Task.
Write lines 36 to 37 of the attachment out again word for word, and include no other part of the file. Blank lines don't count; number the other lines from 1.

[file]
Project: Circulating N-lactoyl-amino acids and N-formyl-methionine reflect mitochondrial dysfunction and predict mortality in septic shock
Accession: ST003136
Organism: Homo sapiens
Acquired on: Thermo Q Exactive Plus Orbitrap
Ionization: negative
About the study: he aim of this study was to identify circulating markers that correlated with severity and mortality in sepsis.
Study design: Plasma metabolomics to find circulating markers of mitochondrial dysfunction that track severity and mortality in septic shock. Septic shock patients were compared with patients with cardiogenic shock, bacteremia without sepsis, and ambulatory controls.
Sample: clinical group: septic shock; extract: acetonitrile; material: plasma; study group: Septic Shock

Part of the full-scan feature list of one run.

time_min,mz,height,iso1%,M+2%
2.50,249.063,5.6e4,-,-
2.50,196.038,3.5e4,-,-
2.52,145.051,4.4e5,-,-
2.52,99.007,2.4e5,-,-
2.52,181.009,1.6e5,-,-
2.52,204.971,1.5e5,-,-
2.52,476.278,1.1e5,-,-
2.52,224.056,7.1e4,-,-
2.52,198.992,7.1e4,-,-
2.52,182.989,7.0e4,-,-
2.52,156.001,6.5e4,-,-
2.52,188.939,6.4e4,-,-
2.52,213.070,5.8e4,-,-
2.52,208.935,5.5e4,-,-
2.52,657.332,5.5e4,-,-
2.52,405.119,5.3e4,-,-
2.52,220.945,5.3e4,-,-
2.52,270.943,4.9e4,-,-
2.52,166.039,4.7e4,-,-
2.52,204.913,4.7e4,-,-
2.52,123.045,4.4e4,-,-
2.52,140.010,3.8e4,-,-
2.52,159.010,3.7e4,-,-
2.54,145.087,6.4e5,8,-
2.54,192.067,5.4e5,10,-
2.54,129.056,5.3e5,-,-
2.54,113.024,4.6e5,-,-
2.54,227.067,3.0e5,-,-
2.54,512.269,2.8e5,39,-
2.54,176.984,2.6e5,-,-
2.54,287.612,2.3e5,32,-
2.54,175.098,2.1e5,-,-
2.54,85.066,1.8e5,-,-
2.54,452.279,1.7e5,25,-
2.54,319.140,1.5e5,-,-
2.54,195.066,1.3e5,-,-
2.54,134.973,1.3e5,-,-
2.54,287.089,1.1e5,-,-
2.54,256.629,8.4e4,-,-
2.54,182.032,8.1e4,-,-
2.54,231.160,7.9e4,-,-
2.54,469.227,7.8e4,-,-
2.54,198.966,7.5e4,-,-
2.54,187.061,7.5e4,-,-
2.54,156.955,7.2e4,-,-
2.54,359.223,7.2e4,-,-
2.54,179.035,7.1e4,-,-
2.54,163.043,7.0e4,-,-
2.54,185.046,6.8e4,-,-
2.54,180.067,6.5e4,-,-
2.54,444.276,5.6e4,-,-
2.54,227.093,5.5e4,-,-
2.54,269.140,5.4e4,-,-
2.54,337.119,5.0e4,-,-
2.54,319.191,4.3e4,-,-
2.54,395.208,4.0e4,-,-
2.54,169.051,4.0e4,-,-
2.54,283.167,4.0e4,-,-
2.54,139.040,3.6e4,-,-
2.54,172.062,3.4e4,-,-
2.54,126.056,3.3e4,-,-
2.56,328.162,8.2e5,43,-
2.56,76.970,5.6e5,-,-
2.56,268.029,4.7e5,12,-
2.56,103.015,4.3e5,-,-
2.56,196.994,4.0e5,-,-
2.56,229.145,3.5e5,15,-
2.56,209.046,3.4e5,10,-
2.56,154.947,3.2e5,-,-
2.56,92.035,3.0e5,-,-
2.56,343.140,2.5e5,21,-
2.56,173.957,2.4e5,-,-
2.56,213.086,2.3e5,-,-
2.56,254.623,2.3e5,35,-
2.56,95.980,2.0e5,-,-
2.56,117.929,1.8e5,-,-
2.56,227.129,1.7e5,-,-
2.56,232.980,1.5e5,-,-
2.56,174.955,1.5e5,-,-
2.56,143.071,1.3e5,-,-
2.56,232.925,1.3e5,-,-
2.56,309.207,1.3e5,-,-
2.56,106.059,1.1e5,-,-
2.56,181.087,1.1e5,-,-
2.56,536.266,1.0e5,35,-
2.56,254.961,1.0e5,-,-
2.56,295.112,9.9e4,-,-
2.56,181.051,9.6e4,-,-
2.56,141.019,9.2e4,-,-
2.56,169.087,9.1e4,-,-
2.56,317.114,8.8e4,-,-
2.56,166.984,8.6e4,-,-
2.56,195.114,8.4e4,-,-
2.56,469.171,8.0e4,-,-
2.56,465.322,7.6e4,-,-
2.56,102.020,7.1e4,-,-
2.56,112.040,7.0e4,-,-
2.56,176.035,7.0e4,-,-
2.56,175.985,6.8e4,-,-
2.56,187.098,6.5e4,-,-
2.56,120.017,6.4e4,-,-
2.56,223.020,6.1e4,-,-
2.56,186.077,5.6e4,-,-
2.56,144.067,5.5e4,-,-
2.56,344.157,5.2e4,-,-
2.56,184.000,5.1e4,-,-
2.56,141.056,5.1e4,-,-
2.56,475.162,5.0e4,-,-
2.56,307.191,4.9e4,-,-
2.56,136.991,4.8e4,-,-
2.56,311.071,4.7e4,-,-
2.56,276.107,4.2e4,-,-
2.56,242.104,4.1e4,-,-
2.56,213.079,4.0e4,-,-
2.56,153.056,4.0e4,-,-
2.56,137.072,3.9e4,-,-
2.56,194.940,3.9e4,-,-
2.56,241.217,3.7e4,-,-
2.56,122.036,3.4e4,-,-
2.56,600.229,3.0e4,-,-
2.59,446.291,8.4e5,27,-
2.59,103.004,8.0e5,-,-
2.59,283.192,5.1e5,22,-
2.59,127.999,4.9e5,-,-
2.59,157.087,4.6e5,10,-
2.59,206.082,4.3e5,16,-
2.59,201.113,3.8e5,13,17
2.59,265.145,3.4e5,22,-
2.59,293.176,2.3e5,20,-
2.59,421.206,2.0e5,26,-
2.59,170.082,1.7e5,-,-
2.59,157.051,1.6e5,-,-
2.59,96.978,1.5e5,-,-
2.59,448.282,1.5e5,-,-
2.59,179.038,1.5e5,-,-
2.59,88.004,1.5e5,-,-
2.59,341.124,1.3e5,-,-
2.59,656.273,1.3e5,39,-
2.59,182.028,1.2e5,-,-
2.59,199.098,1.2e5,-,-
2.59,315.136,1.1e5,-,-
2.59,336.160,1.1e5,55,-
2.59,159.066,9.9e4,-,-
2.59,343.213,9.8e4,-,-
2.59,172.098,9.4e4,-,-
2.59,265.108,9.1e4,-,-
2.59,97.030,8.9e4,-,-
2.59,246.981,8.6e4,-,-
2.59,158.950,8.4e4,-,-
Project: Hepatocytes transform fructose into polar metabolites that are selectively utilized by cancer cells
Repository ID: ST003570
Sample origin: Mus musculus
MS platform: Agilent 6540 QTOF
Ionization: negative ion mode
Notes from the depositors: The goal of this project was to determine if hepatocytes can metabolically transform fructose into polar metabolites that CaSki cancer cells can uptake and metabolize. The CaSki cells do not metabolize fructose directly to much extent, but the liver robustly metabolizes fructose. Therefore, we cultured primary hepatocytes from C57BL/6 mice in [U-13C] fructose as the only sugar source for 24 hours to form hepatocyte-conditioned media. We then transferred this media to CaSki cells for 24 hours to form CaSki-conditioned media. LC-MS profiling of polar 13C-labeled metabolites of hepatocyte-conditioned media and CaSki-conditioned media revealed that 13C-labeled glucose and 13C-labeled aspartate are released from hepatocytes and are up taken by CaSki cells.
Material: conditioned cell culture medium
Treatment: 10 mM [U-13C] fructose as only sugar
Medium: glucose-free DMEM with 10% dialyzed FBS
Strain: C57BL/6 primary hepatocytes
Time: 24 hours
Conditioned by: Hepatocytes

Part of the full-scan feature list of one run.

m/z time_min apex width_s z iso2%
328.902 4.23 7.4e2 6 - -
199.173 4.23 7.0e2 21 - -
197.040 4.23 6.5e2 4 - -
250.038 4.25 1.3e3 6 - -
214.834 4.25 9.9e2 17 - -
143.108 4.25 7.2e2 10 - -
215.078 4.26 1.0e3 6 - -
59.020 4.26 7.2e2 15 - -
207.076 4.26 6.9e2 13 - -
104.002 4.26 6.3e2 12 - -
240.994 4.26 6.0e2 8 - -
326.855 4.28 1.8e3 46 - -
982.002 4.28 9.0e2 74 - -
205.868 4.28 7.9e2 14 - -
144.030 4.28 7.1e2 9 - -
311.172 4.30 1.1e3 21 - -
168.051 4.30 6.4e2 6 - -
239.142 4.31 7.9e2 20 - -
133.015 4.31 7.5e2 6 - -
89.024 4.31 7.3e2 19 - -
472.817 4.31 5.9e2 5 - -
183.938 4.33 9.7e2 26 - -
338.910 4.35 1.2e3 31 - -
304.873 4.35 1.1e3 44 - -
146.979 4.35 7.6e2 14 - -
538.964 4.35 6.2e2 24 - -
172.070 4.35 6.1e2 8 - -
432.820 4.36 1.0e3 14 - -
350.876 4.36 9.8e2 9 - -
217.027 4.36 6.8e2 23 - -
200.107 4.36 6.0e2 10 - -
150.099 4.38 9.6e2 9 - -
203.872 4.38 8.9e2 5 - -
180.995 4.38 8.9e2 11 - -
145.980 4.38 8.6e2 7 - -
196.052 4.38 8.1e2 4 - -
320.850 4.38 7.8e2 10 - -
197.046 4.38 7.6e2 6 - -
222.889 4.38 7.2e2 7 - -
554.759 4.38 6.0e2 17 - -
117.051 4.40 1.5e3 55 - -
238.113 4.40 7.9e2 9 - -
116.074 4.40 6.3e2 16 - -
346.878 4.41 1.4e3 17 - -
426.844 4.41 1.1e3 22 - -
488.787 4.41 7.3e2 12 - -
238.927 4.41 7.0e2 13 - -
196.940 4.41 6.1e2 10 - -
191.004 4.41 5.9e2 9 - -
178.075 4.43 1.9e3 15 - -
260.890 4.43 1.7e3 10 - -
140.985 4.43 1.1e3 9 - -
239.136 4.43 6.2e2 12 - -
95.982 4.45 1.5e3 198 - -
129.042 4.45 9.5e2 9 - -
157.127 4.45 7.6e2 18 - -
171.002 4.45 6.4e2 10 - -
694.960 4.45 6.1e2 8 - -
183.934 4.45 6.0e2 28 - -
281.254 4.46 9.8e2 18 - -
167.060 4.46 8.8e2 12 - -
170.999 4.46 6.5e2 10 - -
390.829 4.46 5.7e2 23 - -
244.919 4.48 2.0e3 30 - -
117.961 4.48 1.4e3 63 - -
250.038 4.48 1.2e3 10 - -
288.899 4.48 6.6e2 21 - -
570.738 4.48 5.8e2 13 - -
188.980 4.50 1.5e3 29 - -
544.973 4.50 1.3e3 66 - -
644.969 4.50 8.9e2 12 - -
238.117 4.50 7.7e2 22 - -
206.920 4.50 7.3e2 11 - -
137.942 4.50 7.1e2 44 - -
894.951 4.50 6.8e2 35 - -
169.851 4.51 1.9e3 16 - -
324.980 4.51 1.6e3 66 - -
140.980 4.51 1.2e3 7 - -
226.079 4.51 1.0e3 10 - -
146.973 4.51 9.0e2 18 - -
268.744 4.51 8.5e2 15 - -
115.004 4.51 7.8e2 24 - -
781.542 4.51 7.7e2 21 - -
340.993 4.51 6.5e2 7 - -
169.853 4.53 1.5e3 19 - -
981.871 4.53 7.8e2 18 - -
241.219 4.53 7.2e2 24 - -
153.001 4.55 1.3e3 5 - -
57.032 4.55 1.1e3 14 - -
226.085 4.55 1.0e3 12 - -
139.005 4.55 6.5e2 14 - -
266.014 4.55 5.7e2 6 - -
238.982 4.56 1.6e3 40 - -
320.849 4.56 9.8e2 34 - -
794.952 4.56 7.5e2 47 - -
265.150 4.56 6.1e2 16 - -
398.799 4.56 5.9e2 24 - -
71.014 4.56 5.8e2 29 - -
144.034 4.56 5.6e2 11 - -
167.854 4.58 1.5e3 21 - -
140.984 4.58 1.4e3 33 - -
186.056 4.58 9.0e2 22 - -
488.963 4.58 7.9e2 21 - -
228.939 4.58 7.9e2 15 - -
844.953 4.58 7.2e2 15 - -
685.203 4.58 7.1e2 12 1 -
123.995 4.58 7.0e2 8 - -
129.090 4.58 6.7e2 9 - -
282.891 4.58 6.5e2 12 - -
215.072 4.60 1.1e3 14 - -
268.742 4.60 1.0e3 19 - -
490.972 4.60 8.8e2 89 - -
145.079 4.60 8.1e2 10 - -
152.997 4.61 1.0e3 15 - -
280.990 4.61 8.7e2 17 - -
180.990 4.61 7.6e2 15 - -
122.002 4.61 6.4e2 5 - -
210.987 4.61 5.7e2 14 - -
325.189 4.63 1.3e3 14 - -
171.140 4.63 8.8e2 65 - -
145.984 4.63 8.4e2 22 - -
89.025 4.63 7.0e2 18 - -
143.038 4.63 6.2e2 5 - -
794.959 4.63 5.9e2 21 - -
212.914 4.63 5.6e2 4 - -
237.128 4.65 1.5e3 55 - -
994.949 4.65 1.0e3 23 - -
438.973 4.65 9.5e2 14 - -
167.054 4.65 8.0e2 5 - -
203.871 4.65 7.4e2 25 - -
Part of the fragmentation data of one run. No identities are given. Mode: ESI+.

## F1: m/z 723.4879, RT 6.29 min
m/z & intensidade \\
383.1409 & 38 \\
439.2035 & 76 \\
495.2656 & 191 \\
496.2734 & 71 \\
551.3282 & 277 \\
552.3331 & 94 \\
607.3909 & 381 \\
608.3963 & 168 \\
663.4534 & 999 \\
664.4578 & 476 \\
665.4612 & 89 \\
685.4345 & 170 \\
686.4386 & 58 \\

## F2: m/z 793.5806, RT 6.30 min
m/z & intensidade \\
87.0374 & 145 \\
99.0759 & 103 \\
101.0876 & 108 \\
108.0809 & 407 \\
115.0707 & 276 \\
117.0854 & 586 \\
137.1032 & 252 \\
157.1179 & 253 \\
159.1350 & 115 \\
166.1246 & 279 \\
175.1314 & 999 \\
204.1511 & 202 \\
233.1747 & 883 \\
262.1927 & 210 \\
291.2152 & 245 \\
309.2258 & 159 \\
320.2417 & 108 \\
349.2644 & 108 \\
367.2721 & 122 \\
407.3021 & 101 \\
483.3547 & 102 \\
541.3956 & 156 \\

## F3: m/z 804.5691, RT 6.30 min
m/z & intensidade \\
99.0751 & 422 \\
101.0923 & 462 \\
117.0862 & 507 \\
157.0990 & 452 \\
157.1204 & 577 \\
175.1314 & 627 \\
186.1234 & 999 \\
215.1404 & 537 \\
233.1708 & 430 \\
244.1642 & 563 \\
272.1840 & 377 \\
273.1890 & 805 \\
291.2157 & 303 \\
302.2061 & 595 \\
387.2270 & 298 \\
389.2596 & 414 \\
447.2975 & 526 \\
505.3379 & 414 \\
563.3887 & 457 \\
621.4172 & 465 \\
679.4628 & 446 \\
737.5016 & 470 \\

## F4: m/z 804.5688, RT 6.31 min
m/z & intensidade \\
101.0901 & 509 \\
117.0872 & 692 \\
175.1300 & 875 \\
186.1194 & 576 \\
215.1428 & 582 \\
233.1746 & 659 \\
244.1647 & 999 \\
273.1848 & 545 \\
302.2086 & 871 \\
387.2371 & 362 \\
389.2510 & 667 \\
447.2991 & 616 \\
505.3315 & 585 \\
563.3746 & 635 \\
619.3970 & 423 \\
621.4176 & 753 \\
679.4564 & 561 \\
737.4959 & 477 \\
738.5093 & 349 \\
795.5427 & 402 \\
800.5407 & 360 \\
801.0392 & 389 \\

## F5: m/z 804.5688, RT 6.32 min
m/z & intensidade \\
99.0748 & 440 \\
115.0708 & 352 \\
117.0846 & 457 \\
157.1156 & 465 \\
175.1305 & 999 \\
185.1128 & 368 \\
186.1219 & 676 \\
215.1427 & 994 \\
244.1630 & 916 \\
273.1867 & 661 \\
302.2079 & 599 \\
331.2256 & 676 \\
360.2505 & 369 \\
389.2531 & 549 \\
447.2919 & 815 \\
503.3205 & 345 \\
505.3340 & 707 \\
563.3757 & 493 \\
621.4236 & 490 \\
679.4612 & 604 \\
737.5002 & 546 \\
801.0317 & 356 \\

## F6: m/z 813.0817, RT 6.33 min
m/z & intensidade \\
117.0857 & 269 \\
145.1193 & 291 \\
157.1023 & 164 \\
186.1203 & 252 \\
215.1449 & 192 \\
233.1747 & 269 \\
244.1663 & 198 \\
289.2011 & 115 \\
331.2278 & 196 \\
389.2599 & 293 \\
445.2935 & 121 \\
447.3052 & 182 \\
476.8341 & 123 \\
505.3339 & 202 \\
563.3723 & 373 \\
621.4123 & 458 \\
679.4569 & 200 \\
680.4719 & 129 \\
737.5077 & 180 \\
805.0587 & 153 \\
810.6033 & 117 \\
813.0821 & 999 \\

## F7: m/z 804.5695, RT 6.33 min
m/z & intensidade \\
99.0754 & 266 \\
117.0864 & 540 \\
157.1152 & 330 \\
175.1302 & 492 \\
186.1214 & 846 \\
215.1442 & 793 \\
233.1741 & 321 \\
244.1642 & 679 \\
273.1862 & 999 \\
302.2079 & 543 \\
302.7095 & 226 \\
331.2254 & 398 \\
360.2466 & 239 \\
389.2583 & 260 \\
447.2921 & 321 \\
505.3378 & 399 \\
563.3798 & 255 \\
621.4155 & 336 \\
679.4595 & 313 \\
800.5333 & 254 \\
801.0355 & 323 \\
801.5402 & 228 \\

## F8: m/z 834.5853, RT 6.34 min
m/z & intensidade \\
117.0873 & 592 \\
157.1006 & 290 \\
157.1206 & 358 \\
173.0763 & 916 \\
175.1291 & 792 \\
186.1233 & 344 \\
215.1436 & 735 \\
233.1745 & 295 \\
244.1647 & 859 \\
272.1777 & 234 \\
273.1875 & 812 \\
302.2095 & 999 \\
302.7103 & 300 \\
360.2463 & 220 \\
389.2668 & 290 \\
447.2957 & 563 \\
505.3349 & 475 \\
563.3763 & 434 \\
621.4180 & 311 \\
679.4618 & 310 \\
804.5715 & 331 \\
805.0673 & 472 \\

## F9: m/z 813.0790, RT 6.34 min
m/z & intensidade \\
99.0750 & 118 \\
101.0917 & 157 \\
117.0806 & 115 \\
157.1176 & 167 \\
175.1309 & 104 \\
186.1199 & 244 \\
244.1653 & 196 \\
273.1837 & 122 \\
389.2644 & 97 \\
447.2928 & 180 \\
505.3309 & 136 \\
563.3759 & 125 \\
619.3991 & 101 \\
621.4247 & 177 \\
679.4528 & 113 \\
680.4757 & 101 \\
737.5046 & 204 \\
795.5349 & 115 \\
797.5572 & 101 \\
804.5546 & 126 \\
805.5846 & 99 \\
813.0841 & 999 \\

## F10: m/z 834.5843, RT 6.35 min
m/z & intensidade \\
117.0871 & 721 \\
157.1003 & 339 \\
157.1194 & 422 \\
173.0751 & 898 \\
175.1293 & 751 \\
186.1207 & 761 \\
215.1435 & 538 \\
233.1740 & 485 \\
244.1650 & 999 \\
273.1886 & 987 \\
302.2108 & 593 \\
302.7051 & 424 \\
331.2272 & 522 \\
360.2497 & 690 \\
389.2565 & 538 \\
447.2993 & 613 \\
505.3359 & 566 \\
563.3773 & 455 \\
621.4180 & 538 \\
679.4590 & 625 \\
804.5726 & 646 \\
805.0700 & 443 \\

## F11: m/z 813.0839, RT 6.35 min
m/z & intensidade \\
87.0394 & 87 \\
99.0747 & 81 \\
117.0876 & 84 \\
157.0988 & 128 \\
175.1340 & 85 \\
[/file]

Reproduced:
2.54,129.056,5.3e5,-,-
2.54,113.024,4.6e5,-,-